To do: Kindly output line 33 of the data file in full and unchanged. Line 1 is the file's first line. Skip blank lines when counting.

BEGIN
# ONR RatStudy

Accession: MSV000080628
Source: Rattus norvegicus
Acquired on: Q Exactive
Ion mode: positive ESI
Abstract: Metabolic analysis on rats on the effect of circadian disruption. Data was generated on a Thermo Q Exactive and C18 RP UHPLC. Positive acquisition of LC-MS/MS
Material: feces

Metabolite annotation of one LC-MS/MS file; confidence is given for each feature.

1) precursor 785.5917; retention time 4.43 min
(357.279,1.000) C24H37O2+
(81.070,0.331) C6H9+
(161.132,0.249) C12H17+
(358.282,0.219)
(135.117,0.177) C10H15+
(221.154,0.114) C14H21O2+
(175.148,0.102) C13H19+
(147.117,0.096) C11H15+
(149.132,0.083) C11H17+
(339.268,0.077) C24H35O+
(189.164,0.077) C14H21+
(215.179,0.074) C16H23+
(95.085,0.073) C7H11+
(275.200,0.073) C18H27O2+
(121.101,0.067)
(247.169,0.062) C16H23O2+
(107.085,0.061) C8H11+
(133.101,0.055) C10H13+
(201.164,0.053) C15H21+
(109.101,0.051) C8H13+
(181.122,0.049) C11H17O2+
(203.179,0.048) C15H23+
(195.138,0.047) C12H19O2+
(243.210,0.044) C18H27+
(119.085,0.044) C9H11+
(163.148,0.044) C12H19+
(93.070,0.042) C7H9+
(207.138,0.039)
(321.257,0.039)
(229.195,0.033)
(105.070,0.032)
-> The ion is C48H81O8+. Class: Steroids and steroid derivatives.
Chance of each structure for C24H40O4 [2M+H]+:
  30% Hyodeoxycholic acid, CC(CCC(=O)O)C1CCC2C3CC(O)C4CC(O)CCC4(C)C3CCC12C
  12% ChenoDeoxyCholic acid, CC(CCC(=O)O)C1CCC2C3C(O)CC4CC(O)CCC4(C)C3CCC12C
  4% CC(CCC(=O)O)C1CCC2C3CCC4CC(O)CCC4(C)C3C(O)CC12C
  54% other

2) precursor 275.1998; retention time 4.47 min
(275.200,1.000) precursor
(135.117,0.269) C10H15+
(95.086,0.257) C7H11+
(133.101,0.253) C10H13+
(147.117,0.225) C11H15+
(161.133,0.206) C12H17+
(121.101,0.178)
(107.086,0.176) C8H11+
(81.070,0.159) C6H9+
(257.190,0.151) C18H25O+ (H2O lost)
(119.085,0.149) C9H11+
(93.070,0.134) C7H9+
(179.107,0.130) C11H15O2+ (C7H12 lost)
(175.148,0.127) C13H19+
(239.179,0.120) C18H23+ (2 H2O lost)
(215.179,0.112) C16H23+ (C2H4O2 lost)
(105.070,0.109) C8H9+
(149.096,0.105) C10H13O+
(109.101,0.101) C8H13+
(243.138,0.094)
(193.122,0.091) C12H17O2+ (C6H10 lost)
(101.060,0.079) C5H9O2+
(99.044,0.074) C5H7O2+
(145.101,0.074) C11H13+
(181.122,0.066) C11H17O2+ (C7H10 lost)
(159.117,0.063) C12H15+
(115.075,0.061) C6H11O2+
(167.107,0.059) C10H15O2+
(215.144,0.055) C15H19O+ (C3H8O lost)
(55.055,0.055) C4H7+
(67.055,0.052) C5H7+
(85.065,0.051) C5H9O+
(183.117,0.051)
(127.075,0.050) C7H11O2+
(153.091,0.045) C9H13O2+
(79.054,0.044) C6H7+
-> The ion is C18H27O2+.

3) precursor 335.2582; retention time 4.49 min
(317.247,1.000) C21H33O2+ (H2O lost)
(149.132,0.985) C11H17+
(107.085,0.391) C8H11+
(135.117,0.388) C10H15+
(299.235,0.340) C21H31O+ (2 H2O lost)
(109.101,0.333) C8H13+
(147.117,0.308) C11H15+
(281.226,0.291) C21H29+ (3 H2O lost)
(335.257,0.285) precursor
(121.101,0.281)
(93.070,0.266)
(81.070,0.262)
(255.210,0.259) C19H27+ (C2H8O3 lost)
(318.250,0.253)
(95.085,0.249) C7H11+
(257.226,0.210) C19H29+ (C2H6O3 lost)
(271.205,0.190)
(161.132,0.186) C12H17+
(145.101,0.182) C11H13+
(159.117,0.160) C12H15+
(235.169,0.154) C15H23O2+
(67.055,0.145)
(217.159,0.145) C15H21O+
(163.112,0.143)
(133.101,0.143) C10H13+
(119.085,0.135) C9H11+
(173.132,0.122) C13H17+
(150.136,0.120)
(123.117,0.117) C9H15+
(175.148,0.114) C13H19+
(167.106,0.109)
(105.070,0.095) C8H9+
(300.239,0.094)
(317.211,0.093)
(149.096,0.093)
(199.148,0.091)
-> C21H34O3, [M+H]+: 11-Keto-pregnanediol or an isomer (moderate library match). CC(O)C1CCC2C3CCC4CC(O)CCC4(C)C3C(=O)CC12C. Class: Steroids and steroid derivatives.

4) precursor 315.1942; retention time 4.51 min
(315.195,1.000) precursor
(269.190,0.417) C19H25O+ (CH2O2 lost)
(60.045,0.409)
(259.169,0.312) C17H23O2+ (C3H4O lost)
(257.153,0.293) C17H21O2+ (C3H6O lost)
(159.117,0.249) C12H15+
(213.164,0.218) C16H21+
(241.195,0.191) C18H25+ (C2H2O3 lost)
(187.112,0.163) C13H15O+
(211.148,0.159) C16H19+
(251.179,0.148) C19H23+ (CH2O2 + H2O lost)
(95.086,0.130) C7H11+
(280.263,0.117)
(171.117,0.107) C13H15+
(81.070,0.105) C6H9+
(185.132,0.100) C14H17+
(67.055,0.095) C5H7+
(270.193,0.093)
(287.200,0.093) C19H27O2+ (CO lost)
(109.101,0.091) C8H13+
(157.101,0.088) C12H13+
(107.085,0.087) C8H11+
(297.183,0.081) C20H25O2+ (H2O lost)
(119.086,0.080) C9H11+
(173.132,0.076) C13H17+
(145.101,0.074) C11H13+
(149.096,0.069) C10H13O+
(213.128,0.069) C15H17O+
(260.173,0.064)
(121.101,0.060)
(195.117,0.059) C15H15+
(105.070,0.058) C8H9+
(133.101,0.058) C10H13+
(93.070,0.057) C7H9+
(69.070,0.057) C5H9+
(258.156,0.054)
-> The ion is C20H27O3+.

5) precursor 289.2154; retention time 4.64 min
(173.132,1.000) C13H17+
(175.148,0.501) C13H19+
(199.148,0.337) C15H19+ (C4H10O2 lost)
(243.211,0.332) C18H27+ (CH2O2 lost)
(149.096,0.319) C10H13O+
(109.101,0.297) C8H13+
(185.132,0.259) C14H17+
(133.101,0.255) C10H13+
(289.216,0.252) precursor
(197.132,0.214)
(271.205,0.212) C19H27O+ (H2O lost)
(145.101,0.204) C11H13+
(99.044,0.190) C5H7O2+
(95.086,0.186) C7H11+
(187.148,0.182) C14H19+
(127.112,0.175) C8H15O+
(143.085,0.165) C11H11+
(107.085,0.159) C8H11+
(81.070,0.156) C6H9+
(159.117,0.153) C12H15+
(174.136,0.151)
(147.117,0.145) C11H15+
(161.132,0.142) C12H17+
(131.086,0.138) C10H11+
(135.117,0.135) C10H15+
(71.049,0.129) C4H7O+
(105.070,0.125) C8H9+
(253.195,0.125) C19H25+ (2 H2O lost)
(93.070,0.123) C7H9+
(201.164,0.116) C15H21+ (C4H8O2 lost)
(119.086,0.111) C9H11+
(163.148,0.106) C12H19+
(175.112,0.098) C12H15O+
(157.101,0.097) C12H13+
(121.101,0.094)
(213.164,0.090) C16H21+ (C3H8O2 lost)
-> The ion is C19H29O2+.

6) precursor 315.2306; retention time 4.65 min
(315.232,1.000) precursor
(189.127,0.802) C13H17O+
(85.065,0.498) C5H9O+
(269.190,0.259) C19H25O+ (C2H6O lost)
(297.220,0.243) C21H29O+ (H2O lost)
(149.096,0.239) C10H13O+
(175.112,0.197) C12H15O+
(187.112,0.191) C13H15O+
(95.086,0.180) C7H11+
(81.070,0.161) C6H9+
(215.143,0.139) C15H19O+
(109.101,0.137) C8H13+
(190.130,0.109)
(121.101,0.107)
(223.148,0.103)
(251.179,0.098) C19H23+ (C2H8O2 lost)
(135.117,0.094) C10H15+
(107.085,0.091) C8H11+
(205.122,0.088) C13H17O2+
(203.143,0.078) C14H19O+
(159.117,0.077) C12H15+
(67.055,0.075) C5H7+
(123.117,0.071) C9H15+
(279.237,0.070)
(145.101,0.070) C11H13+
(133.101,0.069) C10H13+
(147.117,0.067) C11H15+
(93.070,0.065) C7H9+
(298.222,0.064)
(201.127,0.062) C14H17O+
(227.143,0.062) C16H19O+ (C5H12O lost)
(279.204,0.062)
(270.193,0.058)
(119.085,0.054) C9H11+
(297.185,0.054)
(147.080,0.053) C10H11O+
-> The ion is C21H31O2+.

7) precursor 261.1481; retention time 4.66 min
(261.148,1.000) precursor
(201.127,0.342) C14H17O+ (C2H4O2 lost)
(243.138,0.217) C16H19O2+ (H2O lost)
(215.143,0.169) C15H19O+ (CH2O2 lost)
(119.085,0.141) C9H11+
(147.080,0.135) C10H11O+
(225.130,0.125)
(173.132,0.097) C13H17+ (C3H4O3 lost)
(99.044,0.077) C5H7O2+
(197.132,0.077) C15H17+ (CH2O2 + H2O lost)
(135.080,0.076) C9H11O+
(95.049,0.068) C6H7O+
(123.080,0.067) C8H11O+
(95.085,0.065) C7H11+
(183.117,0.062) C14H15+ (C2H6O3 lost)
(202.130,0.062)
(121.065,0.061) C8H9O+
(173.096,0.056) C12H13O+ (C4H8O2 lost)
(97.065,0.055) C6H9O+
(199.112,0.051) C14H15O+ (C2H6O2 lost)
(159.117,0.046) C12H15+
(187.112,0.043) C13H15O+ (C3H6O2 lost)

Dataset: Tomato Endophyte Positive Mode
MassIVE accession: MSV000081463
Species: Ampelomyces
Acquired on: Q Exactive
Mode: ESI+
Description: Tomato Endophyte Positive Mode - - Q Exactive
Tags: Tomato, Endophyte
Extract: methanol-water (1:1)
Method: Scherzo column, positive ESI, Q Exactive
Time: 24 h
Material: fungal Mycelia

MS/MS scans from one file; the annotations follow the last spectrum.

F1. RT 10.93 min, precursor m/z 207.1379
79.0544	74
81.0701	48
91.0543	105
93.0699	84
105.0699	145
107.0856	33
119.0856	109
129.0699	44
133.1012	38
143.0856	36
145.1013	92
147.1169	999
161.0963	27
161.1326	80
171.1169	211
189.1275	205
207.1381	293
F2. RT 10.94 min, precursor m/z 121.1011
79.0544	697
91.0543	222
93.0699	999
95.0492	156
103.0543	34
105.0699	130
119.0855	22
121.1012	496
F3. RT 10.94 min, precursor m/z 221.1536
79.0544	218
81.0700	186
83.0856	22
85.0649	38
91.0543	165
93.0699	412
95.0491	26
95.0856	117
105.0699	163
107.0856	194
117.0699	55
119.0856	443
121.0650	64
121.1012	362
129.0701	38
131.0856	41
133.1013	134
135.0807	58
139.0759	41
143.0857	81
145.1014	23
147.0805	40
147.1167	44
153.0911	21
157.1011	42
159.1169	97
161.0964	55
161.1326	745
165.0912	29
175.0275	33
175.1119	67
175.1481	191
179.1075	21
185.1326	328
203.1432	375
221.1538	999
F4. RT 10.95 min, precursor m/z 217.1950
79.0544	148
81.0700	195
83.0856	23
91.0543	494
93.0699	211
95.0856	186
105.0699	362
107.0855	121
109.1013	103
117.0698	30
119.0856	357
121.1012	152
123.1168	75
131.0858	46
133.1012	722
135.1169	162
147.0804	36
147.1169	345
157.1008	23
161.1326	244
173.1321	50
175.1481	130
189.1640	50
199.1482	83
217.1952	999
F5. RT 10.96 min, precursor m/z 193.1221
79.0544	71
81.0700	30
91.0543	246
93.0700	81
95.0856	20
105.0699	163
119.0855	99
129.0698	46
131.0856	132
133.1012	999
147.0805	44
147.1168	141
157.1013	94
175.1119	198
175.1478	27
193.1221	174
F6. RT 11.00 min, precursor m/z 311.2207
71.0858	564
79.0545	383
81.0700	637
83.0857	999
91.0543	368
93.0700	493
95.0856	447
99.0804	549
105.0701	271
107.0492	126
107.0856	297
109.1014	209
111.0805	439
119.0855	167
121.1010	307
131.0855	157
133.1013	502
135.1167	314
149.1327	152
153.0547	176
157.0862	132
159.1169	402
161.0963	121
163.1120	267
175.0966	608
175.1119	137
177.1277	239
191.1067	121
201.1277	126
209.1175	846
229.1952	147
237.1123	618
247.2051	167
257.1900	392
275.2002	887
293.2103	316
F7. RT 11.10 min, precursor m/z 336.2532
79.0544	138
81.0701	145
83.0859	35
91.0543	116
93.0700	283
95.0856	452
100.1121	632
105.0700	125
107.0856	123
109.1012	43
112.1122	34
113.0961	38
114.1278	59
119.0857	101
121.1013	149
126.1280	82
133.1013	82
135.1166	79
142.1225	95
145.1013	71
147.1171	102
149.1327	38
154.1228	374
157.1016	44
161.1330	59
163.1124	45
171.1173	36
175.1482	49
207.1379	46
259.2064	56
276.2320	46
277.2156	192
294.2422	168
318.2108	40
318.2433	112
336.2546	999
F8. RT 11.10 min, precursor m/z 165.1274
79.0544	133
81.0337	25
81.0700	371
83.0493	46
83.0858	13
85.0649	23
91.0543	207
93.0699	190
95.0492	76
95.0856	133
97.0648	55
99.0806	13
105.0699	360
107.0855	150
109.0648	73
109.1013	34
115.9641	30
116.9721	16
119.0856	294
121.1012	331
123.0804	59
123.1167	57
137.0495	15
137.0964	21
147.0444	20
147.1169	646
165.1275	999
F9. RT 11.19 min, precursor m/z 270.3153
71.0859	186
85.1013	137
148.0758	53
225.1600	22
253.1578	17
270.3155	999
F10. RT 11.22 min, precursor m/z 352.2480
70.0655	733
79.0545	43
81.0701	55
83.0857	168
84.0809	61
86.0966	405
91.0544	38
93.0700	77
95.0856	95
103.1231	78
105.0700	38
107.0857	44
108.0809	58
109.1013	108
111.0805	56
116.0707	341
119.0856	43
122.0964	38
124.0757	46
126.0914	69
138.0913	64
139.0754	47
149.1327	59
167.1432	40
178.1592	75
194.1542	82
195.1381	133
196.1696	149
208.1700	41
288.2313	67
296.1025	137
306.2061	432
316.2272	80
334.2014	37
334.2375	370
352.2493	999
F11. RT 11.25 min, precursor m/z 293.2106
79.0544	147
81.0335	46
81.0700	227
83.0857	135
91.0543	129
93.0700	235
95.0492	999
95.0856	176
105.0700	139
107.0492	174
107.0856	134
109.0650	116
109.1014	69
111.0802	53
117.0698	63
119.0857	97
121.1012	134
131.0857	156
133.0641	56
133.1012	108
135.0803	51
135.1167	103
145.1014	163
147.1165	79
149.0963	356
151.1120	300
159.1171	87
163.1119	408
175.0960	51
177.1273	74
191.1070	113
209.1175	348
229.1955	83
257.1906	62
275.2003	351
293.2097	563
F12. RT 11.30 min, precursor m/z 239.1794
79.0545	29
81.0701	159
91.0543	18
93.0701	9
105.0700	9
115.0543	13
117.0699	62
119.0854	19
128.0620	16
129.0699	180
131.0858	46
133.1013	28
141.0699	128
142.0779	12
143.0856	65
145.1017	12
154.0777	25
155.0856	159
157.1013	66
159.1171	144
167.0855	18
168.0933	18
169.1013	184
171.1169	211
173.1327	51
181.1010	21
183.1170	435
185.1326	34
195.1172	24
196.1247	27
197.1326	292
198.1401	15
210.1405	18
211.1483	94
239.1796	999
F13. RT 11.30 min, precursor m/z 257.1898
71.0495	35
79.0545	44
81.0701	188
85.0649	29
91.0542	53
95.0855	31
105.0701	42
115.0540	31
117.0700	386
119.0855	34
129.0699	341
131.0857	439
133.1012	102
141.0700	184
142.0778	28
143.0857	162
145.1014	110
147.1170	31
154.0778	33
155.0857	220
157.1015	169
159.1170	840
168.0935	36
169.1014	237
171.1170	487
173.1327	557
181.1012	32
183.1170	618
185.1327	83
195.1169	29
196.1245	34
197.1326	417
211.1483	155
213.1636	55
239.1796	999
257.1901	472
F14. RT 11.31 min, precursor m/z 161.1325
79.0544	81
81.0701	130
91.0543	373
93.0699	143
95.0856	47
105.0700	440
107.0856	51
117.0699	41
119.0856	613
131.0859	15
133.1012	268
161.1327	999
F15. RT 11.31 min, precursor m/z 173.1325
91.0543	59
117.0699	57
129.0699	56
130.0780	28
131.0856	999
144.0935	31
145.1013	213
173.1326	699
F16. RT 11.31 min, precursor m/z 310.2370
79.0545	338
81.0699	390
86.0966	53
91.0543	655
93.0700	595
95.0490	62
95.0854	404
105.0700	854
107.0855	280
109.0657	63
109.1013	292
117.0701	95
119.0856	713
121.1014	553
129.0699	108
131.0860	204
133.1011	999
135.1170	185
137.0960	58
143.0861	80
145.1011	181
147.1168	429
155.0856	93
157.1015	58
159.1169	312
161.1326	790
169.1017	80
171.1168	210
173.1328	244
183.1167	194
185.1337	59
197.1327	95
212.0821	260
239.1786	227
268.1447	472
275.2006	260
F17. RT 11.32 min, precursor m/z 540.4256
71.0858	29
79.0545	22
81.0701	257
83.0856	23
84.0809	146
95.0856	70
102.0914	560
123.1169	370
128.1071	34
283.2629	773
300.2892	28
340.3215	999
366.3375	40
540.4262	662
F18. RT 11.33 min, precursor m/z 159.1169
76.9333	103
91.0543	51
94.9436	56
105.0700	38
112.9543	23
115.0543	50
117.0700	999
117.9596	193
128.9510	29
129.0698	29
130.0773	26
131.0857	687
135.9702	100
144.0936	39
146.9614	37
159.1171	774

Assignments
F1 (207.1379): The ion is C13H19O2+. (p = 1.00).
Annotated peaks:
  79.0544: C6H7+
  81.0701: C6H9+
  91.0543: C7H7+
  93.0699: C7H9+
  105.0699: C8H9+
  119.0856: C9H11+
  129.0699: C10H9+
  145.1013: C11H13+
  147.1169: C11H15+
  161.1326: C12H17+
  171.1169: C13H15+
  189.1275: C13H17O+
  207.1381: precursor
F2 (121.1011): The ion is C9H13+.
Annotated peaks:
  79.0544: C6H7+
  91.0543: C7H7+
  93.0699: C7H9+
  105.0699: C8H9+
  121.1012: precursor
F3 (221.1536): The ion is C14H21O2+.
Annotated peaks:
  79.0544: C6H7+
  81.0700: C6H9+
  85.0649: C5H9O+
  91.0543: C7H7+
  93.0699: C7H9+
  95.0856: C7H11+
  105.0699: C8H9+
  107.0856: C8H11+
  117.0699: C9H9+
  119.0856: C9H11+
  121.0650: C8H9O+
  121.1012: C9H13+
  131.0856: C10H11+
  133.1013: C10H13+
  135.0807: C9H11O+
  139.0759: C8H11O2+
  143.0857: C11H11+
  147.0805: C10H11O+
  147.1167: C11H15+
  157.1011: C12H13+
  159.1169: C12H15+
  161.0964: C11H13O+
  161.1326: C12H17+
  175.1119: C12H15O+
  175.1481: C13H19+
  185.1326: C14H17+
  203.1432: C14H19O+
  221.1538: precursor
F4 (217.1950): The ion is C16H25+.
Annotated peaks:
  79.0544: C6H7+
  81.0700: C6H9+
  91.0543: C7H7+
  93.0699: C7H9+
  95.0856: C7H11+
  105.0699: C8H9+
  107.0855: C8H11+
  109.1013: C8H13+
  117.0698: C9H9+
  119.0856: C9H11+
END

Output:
(243.210,0.044) C18H27+